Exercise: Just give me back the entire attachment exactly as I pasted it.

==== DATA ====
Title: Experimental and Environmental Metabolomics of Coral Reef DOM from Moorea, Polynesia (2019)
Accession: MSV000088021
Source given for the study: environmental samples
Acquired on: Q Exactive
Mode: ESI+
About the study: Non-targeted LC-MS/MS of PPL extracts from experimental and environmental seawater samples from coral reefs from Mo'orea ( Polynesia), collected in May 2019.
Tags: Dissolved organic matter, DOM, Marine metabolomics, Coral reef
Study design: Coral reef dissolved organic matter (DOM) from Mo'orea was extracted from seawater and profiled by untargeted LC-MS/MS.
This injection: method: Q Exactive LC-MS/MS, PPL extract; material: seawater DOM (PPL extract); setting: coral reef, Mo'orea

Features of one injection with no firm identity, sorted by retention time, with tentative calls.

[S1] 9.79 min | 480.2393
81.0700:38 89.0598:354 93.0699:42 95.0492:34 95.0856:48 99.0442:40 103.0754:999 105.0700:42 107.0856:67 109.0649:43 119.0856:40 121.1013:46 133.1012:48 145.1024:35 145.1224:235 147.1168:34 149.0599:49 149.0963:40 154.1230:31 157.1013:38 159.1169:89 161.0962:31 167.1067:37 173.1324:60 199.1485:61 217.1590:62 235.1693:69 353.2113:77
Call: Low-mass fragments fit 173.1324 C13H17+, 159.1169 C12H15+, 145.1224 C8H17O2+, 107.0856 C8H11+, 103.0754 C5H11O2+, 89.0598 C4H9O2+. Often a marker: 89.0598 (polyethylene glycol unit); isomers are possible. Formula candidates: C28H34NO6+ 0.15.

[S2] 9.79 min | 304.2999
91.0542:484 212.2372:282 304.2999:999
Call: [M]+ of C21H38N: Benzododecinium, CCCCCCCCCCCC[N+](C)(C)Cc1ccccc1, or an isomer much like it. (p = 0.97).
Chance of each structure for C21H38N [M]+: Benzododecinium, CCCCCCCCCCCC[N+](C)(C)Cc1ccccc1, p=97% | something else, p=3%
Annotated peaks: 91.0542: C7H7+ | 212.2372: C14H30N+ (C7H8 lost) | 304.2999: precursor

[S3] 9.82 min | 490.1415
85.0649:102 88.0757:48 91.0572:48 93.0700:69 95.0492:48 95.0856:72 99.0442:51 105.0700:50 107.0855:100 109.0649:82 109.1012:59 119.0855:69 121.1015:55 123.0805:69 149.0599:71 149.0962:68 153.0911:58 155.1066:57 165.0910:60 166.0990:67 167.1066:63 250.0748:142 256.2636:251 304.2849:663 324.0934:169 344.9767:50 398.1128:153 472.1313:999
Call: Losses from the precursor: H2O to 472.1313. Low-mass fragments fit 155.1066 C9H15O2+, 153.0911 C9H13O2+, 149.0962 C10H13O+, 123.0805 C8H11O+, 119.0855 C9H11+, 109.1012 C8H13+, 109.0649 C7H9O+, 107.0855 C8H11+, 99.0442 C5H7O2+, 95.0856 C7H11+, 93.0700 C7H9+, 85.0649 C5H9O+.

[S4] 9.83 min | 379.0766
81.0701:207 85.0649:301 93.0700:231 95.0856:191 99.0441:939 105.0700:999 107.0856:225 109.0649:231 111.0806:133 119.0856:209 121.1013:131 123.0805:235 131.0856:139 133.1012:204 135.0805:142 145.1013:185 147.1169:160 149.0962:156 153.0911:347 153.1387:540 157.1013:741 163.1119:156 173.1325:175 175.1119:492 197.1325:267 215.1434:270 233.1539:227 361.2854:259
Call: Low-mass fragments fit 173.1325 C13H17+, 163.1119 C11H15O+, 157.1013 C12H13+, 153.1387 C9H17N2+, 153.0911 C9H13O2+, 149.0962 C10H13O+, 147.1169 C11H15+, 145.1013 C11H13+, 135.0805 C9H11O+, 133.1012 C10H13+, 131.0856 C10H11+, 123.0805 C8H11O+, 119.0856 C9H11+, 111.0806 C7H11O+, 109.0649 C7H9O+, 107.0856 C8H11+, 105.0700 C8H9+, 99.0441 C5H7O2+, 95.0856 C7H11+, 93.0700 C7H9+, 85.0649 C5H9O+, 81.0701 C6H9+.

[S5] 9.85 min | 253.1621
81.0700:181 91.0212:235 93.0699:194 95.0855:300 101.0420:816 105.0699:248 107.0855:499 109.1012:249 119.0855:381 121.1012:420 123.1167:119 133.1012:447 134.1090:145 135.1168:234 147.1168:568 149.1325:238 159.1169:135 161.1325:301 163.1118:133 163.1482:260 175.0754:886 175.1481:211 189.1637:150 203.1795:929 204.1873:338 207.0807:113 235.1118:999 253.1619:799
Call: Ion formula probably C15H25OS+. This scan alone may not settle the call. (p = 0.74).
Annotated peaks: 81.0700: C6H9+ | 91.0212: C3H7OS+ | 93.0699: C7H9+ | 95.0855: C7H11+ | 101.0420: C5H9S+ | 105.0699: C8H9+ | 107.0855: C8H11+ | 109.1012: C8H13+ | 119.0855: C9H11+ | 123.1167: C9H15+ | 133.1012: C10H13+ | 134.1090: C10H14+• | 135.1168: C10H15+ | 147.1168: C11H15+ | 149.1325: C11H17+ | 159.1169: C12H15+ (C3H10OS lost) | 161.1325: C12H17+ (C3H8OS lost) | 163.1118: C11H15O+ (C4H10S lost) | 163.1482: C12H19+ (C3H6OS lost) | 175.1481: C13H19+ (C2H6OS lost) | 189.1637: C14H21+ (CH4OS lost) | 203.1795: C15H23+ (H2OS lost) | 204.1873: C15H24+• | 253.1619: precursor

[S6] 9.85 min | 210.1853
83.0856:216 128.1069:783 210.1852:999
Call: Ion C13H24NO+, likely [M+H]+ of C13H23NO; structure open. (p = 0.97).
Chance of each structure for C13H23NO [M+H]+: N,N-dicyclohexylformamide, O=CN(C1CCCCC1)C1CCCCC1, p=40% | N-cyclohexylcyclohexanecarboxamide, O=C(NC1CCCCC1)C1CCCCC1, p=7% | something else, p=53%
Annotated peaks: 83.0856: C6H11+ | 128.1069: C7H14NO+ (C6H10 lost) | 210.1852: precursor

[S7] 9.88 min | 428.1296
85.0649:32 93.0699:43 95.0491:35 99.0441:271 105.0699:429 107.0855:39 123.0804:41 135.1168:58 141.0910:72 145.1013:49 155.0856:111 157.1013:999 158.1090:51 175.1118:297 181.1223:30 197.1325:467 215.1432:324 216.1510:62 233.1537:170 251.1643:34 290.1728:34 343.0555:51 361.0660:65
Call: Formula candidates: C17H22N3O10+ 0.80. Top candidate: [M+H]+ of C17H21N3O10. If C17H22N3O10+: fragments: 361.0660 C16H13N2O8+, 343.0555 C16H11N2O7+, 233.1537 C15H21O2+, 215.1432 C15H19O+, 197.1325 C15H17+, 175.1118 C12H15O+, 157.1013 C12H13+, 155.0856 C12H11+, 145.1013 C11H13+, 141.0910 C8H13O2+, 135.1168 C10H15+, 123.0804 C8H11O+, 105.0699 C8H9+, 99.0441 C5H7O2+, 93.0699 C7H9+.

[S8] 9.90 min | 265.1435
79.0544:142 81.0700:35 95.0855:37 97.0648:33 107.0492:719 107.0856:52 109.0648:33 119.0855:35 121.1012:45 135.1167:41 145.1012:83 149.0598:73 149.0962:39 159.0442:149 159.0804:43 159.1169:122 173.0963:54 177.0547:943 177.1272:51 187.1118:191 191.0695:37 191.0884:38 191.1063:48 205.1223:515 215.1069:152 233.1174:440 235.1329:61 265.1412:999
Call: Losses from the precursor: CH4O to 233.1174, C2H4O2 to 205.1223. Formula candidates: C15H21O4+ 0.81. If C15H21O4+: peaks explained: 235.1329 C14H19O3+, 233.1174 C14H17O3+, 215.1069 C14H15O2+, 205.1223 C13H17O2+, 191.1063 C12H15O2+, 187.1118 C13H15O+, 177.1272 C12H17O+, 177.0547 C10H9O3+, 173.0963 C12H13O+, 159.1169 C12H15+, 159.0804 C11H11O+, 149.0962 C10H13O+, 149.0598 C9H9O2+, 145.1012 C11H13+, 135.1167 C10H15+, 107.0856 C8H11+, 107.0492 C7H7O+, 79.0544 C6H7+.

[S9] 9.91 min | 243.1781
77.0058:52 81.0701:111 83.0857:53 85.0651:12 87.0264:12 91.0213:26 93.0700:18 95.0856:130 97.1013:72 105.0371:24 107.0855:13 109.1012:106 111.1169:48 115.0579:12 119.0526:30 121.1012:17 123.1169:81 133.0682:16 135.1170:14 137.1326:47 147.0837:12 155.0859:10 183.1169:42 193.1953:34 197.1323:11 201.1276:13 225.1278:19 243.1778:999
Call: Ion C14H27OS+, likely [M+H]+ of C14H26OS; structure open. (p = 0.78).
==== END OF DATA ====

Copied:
Title: Experimental and Environmental Metabolomics of Coral Reef DOM from Moorea, Polynesia (2019)
Accession: MSV000088021
Source given for the study: environmental samples
Acquired on: Q Exactive
Mode: ESI+
About the study: Non-targeted LC-MS/MS of PPL extracts from experimental and environmental seawater samples from coral reefs from Mo'orea ( Polynesia), collected in May 2019.
Tags: Dissolved organic matter, DOM, Marine metabolomics, Coral reef
Study design: Coral reef dissolved organic matter (DOM) from Mo'orea was extracted from seawater and profiled by untargeted LC-MS/MS.
This injection: method: Q Exactive LC-MS/MS, PPL extract; material: seawater DOM (PPL extract); setting: coral reef, Mo'orea

Features of one injection with no firm identity, sorted by retention time, with tentative calls.

[S1] 9.79 min | 480.2393
81.0700:38 89.0598:354 93.0699:42 95.0492:34 95.0856:48 99.0442:40 103.0754:999 105.0700:42 107.0856:67 109.0649:43 119.0856:40 121.1013:46 133.1012:48 145.1024:35 145.1224:235 147.1168:34 149.0599:49 149.0963:40 154.1230:31 157.1013:38 159.1169:89 161.0962:31 167.1067:37 173.1324:60 199.1485:61 217.1590:62 235.1693:69 353.2113:77
Call: Low-mass fragments fit 173.1324 C13H17+, 159.1169 C12H15+, 145.1224 C8H17O2+, 107.0856 C8H11+, 103.0754 C5H11O2+, 89.0598 C4H9O2+. Often a marker: 89.0598 (polyethylene glycol unit); isomers are possible. Formula candidates: C28H34NO6+ 0.15.

[S2] 9.79 min | 304.2999
91.0542:484 212.2372:282 304.2999:999
Call: [M]+ of C21H38N: Benzododecinium, CCCCCCCCCCCC[N+](C)(C)Cc1ccccc1, or an isomer much like it. (p = 0.97).
Chance of each structure for C21H38N [M]+: Benzododecinium, CCCCCCCCCCCC[N+](C)(C)Cc1ccccc1, p=97% | something else, p=3%
Annotated peaks: 91.0542: C7H7+ | 212.2372: C14H30N+ (C7H8 lost) | 304.2999: precursor

[S3] 9.82 min | 490.1415
85.0649:102 88.0757:48 91.0572:48 93.0700:69 95.0492:48 95.0856:72 99.0442:51 105.0700:50 107.0855:100 109.0649:82 109.1012:59 119.0855:69 121.1015:55 123.0805:69 149.0599:71 149.0962:68 153.0911:58 155.1066:57 165.0910:60 166.0990:67 167.1066:63 250.0748:142 256.2636:251 304.2849:663 324.0934:169 344.9767:50 398.1128:153 472.1313:999
Call: Losses from the precursor: H2O to 472.1313. Low-mass fragments fit 155.1066 C9H15O2+, 153.0911 C9H13O2+, 149.0962 C10H13O+, 123.0805 C8H11O+, 119.0855 C9H11+, 109.1012 C8H13+, 109.0649 C7H9O+, 107.0855 C8H11+, 99.0442 C5H7O2+, 95.0856 C7H11+, 93.0700 C7H9+, 85.0649 C5H9O+.

[S4] 9.83 min | 379.0766
81.0701:207 85.0649:301 93.0700:231 95.0856:191 99.0441:939 105.0700:999 107.0856:225 109.0649:231 111.0806:133 119.0856:209 121.1013:131 123.0805:235 131.0856:139 133.1012:204 135.0805:142 145.1013:185 147.1169:160 149.0962:156 153.0911:347 153.1387:540 157.1013:741 163.1119:156 173.1325:175 175.1119:492 197.1325:267 215.1434:270 233.1539:227 361.2854:259
Call: Low-mass fragments fit 173.1325 C13H17+, 163.1119 C11H15O+, 157.1013 C12H13+, 153.1387 C9H17N2+, 153.0911 C9H13O2+, 149.0962 C10H13O+, 147.1169 C11H15+, 145.1013 C11H13+, 135.0805 C9H11O+, 133.1012 C10H13+, 131.0856 C10H11+, 123.0805 C8H11O+, 119.0856 C9H11+, 111.0806 C7H11O+, 109.0649 C7H9O+, 107.0856 C8H11+, 105.0700 C8H9+, 99.0441 C5H7O2+, 95.0856 C7H11+, 93.0700 C7H9+, 85.0649 C5H9O+, 81.0701 C6H9+.

[S5] 9.85 min | 253.1621
81.0700:181 91.0212:235 93.0699:194 95.0855:300 101.0420:816 105.0699:248 107.0855:499 109.1012:249 119.0855:381 121.1012:420 123.1167:119 133.1012:447 134.1090:145 135.1168:234 147.1168:568 149.1325:238 159.1169:135 161.1325:301 163.1118:133 163.1482:260 175.0754:886 175.1481:211 189.1637:150 203.1795:929 204.1873:338 207.0807:113 235.1118:999 253.1619:799
Call: Ion formula probably C15H25OS+. This scan alone may not settle the call. (p = 0.74).
Annotated peaks: 81.0700: C6H9+ | 91.0212: C3H7OS+ | 93.0699: C7H9+ | 95.0855: C7H11+ | 101.0420: C5H9S+ | 105.0699: C8H9+ | 107.0855: C8H11+ | 109.1012: C8H13+ | 119.0855: C9H11+ | 123.1167: C9H15+ | 133.1012: C10H13+ | 134.1090: C10H14+• | 135.1168: C10H15+ | 147.1168: C11H15+ | 149.1325: C11H17+ | 159.1169: C12H15+ (C3H10OS lost) | 161.1325: C12H17+ (C3H8OS lost) | 163.1118: C11H15O+ (C4H10S lost) | 163.1482: C12H19+ (C3H6OS lost) | 175.1481: C13H19+ (C2H6OS lost) | 189.1637: C14H21+ (CH4OS lost) | 203.1795: C15H23+ (H2OS lost) | 204.1873: C15H24+• | 253.1619: precursor

[S6] 9.85 min | 210.1853
83.0856:216 128.1069:783 210.1852:999
Call: Ion C13H24NO+, likely [M+H]+ of C13H23NO; structure open. (p = 0.97).
Chance of each structure for C13H23NO [M+H]+: N,N-dicyclohexylformamide, O=CN(C1CCCCC1)C1CCCCC1, p=40% | N-cyclohexylcyclohexanecarboxamide, O=C(NC1CCCCC1)C1CCCCC1, p=7% | something else, p=53%
Annotated peaks: 83.0856: C6H11+ | 128.1069: C7H14NO+ (C6H10 lost) | 210.1852: precursor

[S7] 9.88 min | 428.1296
85.0649:32 93.0699:43 95.0491:35 99.0441:271 105.0699:429 107.0855:39 123.0804:41 135.1168:58 141.0910:72 145.1013:49 155.0856:111 157.1013:999 158.1090:51 175.1118:297 181.1223:30 197.1325:467 215.1432:324 216.1510:62 233.1537:170 251.1643:34 290.1728:34 343.0555:51 361.0660:65
Call: Formula candidates: C17H22N3O10+ 0.80. Top candidate: [M+H]+ of C17H21N3O10. If C17H22N3O10+: fragments: 361.0660 C16H13N2O8+, 343.0555 C16H11N2O7+, 233.1537 C15H21O2+, 215.1432 C15H19O+, 197.1325 C15H17+, 175.1118 C12H15O+, 157.1013 C12H13+, 155.0856 C12H11+, 145.1013 C11H13+, 141.0910 C8H13O2+, 135.1168 C10H15+, 123.0804 C8H11O+, 105.0699 C8H9+, 99.0441 C5H7O2+, 93.0699 C7H9+.

[S8] 9.90 min | 265.1435
79.0544:142 81.0700:35 95.0855:37 97.0648:33 107.0492:719 107.0856:52 109.0648:33 119.0855:35 121.1012:45 135.1167:41 145.1012:83 149.0598:73 149.0962:39 159.0442:149 159.0804:43 159.1169:122 173.0963:54 177.0547:943 177.1272:51 187.1118:191 191.0695:37 191.0884:38 191.1063:48 205.1223:515 215.1069:152 233.1174:440 235.1329:61 265.1412:999
Call: Losses from the precursor: CH4O to 233.1174, C2H4O2 to 205.1223. Formula candidates: C15H21O4+ 0.81. If C15H21O4+: peaks explained: 235.1329 C14H19O3+, 233.1174 C14H17O3+, 215.1069 C14H15O2+, 205.1223 C13H17O2+, 191.1063 C12H15O2+, 187.1118 C13H15O+, 177.1272 C12H17O+, 177.0547 C10H9O3+, 173.0963 C12H13O+, 159.1169 C12H15+, 159.0804 C11H11O+, 149.0962 C10H13O+, 149.0598 C9H9O2+, 145.1012 C11H13+, 135.1167 C10H15+, 107.0856 C8H11+, 107.0492 C7H7O+, 79.0544 C6H7+.

[S9] 9.91 min | 243.1781
77.0058:52 81.0701:111 83.0857:53 85.0651:12 87.0264:12 91.0213:26 93.0700:18 95.0856:130 97.1013:72 105.0371:24 107.0855:13 109.1012:106 111.1169:48 115.0579:12 119.0526:30 121.1012:17 123.1169:81 133.0682:16 135.1170:14 137.1326:47 147.0837:12 155.0859:10 183.1169:42 193.1953:34 197.1323:11 201.1276:13 225.1278:19 243.1778:999
Call: Ion C14H27OS+, likely [M+H]+ of C14H26OS; structure open. (p = 0.78).